Stephen Bird

Good question Son,

Personally I think it is all about the clinical physical exam performed by aq sports and exercise physician, orthopod or physiotherapist and the plain radiographs.

The ultrasound is a secondary concern,


I still look for it every time I do a hip ultrasound.

There are 2 types of FAI, Pincer and Cam

In Pincer there is no signs on the ultrasound except early onset OA changes,labral pathology such as paralabral cysts.

In Cam you casn also see early onset OA changes,labral pathology such as paralabral cysts, but you may also note that the femoral head / neck has an abnormal shape with the femoral head seemingly extending into the femoral neck territory and you lose the characteristic “slippery dip” femoral head to neck shape.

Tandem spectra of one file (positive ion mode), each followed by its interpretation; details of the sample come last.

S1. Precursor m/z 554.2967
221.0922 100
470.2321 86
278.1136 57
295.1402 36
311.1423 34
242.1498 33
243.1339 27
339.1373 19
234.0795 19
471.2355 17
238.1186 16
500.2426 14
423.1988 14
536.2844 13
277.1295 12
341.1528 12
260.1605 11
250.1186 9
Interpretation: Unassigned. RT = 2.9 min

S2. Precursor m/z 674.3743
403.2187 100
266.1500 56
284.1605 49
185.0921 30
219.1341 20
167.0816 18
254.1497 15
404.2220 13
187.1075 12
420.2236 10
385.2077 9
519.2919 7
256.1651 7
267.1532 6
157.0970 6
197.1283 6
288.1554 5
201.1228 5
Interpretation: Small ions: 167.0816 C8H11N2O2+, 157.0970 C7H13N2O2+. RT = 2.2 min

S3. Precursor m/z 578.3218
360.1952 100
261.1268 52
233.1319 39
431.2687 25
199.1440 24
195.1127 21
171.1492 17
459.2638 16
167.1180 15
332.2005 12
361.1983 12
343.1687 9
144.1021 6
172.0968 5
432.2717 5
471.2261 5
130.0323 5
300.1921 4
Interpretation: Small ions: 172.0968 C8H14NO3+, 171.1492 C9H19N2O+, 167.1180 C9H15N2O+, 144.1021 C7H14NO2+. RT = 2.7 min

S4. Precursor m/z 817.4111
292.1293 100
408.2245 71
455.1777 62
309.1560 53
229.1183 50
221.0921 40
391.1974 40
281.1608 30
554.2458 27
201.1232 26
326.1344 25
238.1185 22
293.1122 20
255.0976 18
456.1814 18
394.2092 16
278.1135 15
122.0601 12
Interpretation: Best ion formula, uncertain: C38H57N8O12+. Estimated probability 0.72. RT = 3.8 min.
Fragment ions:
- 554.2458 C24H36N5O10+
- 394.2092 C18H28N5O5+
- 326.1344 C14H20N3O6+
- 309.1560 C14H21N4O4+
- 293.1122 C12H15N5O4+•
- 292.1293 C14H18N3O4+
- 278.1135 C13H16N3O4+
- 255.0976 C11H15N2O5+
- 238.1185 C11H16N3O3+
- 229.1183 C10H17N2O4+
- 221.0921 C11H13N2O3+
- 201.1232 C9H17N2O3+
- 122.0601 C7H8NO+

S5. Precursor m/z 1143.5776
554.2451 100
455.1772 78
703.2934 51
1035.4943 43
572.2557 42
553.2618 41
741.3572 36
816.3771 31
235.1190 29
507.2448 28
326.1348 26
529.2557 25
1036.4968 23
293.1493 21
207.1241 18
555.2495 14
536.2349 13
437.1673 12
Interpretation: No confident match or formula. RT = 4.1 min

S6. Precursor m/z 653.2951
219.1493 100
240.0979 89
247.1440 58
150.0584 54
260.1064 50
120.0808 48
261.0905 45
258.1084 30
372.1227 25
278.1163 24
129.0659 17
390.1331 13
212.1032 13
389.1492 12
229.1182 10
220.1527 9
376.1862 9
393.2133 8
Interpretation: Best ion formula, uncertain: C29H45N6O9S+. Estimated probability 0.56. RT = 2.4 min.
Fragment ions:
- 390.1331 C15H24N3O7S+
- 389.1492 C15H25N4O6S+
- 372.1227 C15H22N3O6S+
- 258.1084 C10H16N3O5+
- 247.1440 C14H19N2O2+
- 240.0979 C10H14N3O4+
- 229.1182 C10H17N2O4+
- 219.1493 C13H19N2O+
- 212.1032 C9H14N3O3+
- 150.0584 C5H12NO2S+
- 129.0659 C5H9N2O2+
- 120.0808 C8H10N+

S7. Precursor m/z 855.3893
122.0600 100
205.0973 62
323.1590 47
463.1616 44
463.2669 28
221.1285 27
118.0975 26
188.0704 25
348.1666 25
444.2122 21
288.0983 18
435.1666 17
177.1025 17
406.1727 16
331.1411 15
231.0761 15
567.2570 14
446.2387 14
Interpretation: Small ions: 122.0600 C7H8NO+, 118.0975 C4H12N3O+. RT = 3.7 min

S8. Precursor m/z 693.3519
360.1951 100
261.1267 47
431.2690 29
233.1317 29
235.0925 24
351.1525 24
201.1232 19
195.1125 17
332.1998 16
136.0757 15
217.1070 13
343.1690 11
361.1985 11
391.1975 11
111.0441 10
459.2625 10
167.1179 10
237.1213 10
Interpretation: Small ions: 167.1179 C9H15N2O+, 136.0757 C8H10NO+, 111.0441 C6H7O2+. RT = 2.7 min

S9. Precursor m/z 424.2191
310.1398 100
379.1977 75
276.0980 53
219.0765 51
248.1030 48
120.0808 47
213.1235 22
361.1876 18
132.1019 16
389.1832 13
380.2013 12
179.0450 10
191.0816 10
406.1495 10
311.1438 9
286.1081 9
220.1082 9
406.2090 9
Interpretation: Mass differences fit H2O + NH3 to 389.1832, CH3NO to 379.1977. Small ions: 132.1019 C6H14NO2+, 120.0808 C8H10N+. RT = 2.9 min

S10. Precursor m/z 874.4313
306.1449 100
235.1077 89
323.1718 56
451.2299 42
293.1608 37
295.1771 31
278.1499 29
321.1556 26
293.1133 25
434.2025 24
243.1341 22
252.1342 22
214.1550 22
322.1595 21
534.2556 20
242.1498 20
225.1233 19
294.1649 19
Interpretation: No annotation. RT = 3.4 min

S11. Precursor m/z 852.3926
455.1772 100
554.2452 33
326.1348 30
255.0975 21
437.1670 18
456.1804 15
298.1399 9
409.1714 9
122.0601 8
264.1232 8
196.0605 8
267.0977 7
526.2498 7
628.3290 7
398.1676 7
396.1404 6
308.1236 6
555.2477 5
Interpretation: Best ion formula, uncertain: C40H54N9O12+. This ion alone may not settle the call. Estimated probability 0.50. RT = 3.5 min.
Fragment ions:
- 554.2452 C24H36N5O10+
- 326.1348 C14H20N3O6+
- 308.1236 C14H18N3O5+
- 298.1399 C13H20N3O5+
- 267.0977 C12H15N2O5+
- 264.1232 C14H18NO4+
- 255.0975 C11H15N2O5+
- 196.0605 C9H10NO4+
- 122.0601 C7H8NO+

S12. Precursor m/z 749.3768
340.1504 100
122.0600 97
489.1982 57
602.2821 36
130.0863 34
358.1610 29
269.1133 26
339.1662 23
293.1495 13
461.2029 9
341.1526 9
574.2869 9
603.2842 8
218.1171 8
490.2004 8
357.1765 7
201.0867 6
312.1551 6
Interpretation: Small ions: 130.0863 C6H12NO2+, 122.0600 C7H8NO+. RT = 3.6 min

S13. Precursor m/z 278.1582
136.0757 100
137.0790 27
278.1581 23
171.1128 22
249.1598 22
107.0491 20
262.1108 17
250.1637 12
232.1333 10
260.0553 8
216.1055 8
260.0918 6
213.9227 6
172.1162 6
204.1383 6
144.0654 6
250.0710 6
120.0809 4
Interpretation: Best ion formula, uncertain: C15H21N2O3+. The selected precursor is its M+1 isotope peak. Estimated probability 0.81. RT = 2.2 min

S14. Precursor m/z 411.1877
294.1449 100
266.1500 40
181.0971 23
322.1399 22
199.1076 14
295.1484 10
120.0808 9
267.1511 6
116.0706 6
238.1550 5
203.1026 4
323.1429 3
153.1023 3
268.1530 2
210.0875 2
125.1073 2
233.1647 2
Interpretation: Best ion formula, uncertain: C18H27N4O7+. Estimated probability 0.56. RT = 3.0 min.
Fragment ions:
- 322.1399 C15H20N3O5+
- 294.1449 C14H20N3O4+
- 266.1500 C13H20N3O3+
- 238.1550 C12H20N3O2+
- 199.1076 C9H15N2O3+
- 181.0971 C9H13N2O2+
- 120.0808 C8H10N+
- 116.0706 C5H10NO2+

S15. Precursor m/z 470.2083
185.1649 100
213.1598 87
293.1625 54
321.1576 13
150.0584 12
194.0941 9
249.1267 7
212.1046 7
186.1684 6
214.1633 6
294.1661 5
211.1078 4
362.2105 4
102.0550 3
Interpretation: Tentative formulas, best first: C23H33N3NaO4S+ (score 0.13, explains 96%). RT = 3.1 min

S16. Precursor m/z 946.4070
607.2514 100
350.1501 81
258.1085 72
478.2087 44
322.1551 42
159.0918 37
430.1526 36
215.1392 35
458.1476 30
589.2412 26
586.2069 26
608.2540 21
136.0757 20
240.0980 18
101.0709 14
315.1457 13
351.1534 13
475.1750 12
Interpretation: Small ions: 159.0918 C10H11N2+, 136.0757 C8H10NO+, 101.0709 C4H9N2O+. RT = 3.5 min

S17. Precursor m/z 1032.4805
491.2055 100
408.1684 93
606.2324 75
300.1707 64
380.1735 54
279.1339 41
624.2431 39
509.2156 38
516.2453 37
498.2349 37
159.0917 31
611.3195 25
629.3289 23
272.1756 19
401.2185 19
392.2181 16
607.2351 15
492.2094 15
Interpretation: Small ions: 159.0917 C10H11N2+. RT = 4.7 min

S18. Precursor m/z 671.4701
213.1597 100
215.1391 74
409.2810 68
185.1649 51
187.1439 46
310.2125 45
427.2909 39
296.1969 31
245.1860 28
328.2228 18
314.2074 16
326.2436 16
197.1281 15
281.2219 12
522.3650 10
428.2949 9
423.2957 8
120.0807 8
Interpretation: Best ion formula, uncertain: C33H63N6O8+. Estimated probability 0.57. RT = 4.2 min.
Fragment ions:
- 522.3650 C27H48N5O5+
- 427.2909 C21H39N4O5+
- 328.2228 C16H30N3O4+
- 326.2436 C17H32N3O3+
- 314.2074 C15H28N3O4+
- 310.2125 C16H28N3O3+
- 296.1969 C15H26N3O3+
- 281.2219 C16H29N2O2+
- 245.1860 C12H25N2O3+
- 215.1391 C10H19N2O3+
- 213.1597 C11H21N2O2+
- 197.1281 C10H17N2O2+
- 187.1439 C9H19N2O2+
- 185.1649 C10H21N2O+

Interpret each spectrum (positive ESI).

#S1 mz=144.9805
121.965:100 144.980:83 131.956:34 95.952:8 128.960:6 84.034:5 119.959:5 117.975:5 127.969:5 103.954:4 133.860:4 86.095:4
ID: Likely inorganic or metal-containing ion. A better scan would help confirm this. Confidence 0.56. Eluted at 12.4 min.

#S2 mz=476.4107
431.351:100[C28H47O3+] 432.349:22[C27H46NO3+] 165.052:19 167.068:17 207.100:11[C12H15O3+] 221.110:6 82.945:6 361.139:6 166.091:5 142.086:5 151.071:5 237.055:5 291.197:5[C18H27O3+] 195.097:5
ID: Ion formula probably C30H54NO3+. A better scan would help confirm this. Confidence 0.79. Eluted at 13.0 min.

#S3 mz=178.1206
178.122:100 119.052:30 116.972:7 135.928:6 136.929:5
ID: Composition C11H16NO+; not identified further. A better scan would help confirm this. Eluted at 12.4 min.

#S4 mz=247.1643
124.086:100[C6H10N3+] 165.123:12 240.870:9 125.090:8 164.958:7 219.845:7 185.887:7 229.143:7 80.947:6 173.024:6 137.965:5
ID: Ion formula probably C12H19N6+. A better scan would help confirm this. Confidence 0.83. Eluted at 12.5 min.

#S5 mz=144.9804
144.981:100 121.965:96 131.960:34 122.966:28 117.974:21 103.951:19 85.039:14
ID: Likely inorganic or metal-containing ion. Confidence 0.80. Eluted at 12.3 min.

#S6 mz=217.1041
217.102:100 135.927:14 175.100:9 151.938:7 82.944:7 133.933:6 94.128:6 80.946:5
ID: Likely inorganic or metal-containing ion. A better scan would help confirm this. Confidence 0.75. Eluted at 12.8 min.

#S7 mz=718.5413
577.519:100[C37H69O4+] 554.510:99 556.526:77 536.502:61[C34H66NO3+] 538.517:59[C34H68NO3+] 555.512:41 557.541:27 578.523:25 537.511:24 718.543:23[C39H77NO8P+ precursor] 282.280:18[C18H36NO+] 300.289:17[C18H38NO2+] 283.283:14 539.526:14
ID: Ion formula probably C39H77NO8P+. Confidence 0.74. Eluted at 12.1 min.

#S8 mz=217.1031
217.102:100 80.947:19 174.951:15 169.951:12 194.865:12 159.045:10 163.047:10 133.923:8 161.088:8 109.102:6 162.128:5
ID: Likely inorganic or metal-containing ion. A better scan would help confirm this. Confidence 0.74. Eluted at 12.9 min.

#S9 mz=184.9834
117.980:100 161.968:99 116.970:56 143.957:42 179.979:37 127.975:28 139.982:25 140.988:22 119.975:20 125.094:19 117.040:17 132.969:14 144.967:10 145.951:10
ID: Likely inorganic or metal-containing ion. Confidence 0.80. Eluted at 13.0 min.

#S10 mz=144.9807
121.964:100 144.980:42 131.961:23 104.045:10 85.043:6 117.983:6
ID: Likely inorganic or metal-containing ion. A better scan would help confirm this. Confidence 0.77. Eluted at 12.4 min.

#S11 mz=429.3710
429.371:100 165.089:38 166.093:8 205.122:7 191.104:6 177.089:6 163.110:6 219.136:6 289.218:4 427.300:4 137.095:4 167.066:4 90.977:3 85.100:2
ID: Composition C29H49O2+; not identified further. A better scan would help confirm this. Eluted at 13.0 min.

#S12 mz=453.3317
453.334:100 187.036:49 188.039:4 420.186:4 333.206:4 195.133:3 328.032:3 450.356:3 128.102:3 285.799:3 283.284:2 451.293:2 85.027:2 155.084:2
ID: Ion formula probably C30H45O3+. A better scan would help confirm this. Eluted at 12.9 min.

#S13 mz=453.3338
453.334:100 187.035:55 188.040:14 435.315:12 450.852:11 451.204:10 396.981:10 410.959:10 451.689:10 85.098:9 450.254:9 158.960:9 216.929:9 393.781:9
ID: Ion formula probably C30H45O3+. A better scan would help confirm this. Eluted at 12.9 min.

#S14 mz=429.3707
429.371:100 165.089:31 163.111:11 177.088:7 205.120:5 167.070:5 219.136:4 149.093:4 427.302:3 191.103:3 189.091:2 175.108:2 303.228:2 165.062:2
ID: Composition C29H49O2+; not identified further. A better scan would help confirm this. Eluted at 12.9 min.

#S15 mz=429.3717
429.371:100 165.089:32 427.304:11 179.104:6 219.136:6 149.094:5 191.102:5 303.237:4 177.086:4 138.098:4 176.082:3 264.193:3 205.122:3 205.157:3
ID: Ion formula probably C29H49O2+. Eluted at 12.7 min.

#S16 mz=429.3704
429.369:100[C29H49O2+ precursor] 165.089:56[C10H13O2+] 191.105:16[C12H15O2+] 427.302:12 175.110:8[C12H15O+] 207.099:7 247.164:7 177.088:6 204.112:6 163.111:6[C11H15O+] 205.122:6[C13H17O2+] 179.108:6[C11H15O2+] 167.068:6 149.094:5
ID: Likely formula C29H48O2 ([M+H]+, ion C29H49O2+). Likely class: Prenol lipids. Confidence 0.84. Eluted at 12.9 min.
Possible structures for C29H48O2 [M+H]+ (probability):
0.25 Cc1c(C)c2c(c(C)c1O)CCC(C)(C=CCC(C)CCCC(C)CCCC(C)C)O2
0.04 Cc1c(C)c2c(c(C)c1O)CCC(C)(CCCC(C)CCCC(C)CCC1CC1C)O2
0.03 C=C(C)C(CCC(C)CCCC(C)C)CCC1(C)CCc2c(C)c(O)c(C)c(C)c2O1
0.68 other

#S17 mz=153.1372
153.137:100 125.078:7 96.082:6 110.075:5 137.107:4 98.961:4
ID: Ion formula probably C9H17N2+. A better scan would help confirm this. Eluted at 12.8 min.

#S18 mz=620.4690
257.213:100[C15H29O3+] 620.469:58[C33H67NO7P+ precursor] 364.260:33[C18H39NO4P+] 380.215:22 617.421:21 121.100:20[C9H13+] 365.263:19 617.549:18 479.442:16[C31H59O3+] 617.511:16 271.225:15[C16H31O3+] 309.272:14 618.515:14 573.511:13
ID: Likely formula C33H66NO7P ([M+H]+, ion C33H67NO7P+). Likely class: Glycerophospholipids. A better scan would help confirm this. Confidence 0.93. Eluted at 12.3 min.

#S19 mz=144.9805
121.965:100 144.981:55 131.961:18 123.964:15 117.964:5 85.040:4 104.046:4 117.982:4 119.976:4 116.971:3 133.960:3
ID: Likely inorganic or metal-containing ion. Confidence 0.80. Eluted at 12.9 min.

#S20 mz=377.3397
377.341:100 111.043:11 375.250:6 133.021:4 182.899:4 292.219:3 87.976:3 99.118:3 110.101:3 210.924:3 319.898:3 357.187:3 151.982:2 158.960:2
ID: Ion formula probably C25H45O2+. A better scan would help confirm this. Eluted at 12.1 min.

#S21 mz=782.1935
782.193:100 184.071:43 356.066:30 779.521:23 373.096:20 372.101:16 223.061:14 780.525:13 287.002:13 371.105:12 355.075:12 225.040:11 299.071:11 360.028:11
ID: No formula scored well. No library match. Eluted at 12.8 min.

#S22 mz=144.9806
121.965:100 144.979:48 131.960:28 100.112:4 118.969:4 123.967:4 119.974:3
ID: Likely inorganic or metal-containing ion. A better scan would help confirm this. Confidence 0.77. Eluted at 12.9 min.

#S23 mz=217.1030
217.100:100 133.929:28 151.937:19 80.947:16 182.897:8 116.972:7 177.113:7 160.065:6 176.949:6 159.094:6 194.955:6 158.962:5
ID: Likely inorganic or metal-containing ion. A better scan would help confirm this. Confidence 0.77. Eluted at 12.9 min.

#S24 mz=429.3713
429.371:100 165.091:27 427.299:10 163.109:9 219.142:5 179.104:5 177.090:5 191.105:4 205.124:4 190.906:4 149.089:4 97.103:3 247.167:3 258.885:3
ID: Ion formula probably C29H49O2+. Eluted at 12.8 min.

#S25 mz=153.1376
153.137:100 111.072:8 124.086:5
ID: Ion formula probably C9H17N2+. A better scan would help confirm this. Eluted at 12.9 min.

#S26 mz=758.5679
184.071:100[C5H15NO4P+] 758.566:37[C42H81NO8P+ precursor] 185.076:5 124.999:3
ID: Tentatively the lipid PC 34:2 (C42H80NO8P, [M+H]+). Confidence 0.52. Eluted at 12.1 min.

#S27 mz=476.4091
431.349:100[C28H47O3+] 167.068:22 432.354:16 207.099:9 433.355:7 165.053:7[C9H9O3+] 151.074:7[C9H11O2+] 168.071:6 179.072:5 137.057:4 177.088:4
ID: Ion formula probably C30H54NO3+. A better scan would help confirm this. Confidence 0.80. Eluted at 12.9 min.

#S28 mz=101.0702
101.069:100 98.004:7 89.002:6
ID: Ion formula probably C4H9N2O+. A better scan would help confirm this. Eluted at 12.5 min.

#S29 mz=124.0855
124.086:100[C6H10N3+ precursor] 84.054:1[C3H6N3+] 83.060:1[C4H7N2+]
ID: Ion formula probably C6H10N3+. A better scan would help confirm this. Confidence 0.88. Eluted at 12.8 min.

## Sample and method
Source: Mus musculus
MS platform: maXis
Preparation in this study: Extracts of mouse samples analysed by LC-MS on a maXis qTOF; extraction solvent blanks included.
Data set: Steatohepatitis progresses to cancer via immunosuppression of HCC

I often notice this just lateral to the midline of the femoral neck.

I might also notice some irregularity of the bone at the head / neck junction area.

Then I look at the acetabular rim (iloppectineal eminence) and just lateral to the iliopsoas tendon you may see some bony irregularity.

In your case the bony change at the acetabular rim is worth noting and your patient should have an AP pelvis / lateral hip radiograph and a physical examination as described.

Nice one.

The trick bit is how do they manage someone this age with FAI???

I don’t think anyone really knows what is best,


© 2024 Bird Ultrasound | Website by What About Fred

Stay in Touch


Log in with your credentials

Forgot your details?